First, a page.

Tuesday, August 28, 2012
Design alone is not enough to keep these workers safe. For design to be effective there has to be safe work procedures. I watched as workers transferred their tethers, donned masks during grinding, descended during windy spells or approaching thunderstorms. Design and adherence to safe work procedures work together. But was that really what was keeping these workers safe?
I began to think about the human elements that were involved. These workers knew what they were doing. They appeared to be well trained, knew how to handle the work stage and the order in which things were to be done. Still, knowing what to do is only part of what was keeping the workers safe. Attitude plays a role, too.
Supervision was certainly present on the site. I observed interactions between workers and supervisors and, when the wind was blowing in the right direction, could overhear what was said. Safety-oriented content was often part of those conversations—not always the main point but usually part of the discussion. There was the occasional direction to check a cable or adjust a load but was supervision what kept these workers safe? Or was it a cultural thing—was it a strong safety culture that was really what was protecting these workers from harm?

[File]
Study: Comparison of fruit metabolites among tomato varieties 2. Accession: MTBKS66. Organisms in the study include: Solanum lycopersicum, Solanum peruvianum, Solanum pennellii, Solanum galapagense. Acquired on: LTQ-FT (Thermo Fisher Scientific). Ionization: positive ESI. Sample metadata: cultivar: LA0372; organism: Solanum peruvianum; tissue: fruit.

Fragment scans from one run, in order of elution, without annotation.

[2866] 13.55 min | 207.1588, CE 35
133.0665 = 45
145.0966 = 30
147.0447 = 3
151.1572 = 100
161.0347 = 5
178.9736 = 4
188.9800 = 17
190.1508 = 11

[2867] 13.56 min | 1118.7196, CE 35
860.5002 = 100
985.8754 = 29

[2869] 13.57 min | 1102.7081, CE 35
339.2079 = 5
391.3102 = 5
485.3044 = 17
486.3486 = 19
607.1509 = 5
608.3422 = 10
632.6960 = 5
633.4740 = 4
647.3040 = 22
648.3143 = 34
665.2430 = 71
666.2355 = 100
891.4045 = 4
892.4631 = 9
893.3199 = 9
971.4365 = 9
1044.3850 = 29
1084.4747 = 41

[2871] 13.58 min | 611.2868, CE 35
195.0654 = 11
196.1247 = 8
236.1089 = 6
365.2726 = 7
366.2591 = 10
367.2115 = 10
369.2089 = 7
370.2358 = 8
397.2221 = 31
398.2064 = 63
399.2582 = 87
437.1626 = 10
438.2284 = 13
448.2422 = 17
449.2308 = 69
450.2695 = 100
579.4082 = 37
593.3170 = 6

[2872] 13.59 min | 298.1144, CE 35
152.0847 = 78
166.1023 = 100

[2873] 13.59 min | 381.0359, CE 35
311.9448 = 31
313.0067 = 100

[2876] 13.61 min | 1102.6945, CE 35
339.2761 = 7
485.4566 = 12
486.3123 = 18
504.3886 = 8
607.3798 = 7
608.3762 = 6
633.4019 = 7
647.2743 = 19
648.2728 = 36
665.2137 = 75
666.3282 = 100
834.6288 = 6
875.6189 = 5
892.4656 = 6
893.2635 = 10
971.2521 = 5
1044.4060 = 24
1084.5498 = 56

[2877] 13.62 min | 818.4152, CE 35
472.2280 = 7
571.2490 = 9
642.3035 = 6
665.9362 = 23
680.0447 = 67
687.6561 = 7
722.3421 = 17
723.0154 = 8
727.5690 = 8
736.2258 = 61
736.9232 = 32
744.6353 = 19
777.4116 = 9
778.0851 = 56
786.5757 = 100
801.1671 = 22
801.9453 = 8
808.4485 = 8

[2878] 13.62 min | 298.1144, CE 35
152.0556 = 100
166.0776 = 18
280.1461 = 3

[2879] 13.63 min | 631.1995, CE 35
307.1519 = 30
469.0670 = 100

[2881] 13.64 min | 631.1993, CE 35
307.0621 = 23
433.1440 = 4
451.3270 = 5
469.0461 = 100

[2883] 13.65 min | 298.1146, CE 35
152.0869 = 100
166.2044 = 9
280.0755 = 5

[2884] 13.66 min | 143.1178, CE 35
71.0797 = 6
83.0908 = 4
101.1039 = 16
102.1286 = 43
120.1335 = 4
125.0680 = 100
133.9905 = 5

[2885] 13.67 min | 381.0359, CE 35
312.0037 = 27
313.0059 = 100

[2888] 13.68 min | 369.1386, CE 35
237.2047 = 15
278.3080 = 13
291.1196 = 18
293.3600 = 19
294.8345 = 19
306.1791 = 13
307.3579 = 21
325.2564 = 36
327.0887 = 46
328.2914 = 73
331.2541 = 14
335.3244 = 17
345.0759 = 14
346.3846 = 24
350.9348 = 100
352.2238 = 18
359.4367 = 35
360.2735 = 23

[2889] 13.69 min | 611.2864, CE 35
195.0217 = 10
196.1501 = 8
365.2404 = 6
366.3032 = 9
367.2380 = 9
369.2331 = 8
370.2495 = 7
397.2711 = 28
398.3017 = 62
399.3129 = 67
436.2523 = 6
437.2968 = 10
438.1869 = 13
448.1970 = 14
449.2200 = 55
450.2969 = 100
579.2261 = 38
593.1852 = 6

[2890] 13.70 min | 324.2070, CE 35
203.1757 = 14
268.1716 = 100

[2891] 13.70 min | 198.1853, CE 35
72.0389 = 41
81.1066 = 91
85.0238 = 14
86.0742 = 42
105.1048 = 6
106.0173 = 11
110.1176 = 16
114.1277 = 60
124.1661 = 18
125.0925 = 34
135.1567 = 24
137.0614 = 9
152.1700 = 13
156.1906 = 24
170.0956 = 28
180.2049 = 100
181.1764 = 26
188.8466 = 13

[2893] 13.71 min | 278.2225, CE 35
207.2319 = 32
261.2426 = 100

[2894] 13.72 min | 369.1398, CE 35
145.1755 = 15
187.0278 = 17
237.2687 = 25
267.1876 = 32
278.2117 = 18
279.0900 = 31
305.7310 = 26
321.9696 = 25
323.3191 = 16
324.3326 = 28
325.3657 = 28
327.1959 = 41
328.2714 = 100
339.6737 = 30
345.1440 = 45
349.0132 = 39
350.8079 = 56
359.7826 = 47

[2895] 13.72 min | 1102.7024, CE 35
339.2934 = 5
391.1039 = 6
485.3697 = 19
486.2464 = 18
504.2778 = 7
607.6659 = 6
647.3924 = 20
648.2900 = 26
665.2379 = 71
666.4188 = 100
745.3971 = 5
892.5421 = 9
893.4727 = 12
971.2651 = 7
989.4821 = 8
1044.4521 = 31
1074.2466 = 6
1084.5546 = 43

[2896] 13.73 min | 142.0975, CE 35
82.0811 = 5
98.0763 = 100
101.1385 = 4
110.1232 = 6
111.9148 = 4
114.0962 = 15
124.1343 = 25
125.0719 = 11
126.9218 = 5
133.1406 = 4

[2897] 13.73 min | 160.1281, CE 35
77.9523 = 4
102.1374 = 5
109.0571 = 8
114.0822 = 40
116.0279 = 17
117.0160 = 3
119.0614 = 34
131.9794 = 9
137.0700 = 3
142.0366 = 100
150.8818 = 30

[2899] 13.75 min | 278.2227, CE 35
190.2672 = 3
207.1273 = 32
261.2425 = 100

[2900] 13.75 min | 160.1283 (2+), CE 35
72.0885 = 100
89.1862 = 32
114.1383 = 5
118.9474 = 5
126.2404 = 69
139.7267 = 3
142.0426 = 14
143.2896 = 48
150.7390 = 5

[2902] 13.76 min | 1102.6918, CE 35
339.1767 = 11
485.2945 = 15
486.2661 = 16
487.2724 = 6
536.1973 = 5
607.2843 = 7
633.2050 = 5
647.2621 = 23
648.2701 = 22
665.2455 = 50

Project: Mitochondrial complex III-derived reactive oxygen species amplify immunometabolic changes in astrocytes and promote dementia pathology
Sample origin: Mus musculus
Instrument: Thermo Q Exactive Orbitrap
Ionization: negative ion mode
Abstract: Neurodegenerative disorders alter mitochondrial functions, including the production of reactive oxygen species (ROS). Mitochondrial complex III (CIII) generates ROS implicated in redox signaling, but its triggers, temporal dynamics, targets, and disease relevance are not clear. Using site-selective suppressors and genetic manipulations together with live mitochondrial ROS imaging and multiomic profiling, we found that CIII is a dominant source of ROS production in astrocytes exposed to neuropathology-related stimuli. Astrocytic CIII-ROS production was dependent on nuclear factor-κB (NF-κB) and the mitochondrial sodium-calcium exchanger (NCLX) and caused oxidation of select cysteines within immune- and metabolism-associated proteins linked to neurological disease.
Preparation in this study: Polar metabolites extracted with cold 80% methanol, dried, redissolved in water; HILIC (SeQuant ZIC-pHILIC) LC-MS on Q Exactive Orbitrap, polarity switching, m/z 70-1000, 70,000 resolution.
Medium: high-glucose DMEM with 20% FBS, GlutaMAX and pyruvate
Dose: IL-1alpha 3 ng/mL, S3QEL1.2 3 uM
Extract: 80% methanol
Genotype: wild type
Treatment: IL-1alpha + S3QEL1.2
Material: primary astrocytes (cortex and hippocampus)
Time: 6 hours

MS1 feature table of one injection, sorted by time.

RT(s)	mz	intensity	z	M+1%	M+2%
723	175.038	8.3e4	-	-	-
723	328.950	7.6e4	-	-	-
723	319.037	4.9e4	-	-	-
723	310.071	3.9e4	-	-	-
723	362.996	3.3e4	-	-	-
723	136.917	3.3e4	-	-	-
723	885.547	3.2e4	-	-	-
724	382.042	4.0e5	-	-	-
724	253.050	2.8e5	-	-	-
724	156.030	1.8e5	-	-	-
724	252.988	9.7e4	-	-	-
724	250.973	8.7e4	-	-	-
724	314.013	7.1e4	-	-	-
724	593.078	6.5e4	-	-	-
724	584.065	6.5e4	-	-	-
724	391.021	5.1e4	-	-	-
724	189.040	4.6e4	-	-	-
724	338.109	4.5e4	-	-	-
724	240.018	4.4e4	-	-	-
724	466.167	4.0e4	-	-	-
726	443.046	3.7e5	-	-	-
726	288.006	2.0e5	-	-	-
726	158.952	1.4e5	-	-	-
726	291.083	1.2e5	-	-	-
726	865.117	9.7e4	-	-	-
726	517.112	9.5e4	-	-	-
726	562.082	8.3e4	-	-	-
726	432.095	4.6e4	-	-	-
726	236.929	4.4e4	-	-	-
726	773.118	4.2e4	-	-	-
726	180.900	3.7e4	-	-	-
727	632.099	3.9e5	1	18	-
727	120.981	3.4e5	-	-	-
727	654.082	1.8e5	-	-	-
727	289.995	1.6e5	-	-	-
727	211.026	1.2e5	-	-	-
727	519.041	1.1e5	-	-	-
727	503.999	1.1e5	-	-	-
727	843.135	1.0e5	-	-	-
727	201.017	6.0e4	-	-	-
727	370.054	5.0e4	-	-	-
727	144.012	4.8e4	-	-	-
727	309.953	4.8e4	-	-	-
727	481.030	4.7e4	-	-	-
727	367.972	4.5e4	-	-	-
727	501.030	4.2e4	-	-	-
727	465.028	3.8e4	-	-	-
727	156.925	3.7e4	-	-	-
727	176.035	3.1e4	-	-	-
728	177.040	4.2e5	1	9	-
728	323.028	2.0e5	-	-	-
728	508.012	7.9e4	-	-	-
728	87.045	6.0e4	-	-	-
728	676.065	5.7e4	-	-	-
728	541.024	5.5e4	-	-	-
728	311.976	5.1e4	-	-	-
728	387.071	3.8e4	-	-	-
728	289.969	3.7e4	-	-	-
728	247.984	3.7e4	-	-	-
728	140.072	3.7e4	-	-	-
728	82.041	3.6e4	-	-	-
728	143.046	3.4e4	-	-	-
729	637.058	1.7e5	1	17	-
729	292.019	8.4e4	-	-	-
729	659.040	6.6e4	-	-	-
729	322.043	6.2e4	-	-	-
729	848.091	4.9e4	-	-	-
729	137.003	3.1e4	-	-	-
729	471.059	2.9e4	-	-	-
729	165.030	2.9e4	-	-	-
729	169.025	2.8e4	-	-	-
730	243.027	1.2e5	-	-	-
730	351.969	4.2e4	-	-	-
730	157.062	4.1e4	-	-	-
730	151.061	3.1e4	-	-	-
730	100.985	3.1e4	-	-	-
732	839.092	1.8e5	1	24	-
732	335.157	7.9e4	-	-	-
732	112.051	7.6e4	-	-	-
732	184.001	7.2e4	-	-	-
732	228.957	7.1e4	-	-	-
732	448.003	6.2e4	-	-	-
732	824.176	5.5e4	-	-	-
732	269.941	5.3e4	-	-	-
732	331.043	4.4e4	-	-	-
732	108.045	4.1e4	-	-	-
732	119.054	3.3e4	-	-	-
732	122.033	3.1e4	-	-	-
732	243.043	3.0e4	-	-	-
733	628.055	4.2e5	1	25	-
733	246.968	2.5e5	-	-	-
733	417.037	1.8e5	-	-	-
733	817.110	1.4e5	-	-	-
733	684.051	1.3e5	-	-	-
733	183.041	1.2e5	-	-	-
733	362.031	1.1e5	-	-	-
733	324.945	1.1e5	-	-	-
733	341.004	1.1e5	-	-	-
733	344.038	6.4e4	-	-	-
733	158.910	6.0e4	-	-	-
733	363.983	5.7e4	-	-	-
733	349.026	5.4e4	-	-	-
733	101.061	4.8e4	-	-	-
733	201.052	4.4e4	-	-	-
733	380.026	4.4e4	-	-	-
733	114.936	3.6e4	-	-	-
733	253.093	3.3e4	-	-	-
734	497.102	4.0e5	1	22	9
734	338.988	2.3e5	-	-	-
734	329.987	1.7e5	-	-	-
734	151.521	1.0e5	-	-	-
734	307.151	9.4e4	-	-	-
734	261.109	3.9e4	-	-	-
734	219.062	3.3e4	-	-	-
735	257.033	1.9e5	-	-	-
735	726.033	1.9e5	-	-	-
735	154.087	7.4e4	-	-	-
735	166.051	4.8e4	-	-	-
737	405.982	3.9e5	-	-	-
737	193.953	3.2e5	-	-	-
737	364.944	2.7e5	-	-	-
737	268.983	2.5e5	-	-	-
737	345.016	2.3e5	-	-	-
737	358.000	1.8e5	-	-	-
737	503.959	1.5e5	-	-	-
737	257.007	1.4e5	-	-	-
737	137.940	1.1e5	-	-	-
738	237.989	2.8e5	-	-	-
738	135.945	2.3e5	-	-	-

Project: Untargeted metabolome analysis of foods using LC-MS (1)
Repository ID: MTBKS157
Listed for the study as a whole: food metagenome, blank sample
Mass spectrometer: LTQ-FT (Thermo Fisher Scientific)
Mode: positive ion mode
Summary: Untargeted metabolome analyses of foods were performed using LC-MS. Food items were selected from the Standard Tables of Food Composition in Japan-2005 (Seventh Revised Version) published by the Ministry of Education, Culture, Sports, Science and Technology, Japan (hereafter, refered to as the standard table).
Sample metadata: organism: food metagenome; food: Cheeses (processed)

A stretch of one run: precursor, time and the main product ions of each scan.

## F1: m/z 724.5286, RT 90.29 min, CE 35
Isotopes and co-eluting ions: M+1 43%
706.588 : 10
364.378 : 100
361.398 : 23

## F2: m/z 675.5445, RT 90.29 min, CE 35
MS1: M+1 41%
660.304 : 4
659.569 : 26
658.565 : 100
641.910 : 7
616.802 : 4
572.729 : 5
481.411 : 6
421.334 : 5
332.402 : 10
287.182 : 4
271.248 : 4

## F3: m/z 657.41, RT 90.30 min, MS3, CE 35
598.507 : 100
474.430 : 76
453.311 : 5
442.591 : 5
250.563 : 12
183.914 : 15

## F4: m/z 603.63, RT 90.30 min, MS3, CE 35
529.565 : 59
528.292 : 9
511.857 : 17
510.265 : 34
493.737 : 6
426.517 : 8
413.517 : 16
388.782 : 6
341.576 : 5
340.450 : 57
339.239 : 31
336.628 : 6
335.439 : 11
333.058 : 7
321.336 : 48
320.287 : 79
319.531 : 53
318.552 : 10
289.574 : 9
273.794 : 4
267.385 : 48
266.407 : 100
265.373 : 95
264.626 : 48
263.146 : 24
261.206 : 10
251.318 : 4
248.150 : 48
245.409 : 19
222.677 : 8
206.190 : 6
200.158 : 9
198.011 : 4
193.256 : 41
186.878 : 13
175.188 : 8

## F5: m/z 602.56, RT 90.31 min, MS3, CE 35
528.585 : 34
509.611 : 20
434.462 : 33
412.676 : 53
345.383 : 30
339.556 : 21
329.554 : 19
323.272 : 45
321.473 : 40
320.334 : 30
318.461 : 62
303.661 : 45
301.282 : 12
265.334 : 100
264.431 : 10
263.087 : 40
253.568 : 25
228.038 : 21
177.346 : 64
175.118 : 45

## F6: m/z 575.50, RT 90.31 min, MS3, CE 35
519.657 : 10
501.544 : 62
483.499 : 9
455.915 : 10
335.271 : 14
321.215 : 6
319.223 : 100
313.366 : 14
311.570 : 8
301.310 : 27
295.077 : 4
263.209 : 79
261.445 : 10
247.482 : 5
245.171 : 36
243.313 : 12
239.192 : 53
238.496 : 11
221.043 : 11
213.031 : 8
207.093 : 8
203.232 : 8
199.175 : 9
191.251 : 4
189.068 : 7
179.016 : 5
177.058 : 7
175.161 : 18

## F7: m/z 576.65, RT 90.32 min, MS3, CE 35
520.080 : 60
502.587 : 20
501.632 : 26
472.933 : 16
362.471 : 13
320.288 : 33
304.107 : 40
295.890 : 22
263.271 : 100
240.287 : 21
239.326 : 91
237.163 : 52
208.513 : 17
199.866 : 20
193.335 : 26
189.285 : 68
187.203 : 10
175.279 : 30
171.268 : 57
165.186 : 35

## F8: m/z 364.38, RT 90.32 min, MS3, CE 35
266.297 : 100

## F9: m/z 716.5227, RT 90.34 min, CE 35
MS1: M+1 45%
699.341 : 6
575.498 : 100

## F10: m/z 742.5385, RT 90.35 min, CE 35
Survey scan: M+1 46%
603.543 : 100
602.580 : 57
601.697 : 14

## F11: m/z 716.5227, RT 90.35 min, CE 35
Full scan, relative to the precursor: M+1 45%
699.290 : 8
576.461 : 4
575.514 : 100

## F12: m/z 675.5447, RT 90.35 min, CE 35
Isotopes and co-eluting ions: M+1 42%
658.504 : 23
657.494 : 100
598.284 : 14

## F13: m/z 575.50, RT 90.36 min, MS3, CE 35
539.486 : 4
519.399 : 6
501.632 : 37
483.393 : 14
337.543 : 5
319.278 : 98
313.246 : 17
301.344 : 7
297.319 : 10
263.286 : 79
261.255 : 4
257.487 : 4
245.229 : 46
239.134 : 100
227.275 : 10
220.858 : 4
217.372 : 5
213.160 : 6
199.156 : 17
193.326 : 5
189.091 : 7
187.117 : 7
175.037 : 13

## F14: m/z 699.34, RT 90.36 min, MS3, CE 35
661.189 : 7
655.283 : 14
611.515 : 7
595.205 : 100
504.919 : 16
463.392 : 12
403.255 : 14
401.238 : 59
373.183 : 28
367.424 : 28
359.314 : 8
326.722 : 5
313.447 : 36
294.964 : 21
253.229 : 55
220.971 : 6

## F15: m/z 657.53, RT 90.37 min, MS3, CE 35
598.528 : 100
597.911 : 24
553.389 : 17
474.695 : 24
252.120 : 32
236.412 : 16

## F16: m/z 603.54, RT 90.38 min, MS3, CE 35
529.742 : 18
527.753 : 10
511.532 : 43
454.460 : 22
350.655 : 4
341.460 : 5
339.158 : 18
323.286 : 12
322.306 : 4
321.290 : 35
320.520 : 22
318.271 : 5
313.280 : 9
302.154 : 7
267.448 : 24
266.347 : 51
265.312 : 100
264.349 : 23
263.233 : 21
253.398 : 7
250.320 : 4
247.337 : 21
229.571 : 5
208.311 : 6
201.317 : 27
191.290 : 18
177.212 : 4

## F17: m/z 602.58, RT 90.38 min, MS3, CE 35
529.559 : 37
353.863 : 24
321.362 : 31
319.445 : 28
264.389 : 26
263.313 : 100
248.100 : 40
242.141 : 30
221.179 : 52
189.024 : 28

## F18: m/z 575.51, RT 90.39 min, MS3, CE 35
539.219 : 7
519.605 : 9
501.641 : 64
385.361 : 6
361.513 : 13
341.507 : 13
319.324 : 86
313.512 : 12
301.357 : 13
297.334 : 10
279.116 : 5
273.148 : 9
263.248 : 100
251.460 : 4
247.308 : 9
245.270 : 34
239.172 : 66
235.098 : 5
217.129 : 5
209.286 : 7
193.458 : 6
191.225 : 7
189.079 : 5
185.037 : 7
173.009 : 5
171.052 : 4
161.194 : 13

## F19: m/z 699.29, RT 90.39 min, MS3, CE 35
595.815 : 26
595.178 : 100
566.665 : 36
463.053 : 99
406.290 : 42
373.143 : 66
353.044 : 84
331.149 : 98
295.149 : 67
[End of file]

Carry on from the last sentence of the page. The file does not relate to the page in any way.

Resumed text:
The old locomotive turntable at the Roundhouse has now been equipped with a mechanical retractable canopy for shade and performances. At the rear of the canopy mechanism in meter-high letters are the words “Safety First”. Whether you interpret these words as an admonishment, a reminder or an aspiration, “safety first” fits well with what I see through the window: It is not one thing that keeps workers safe, it is all of these. Safeguards, barriers, and defences like training, supervision, design and safe work procedures are essential but a strong safety culture—putting safety first—is what keeps workers safe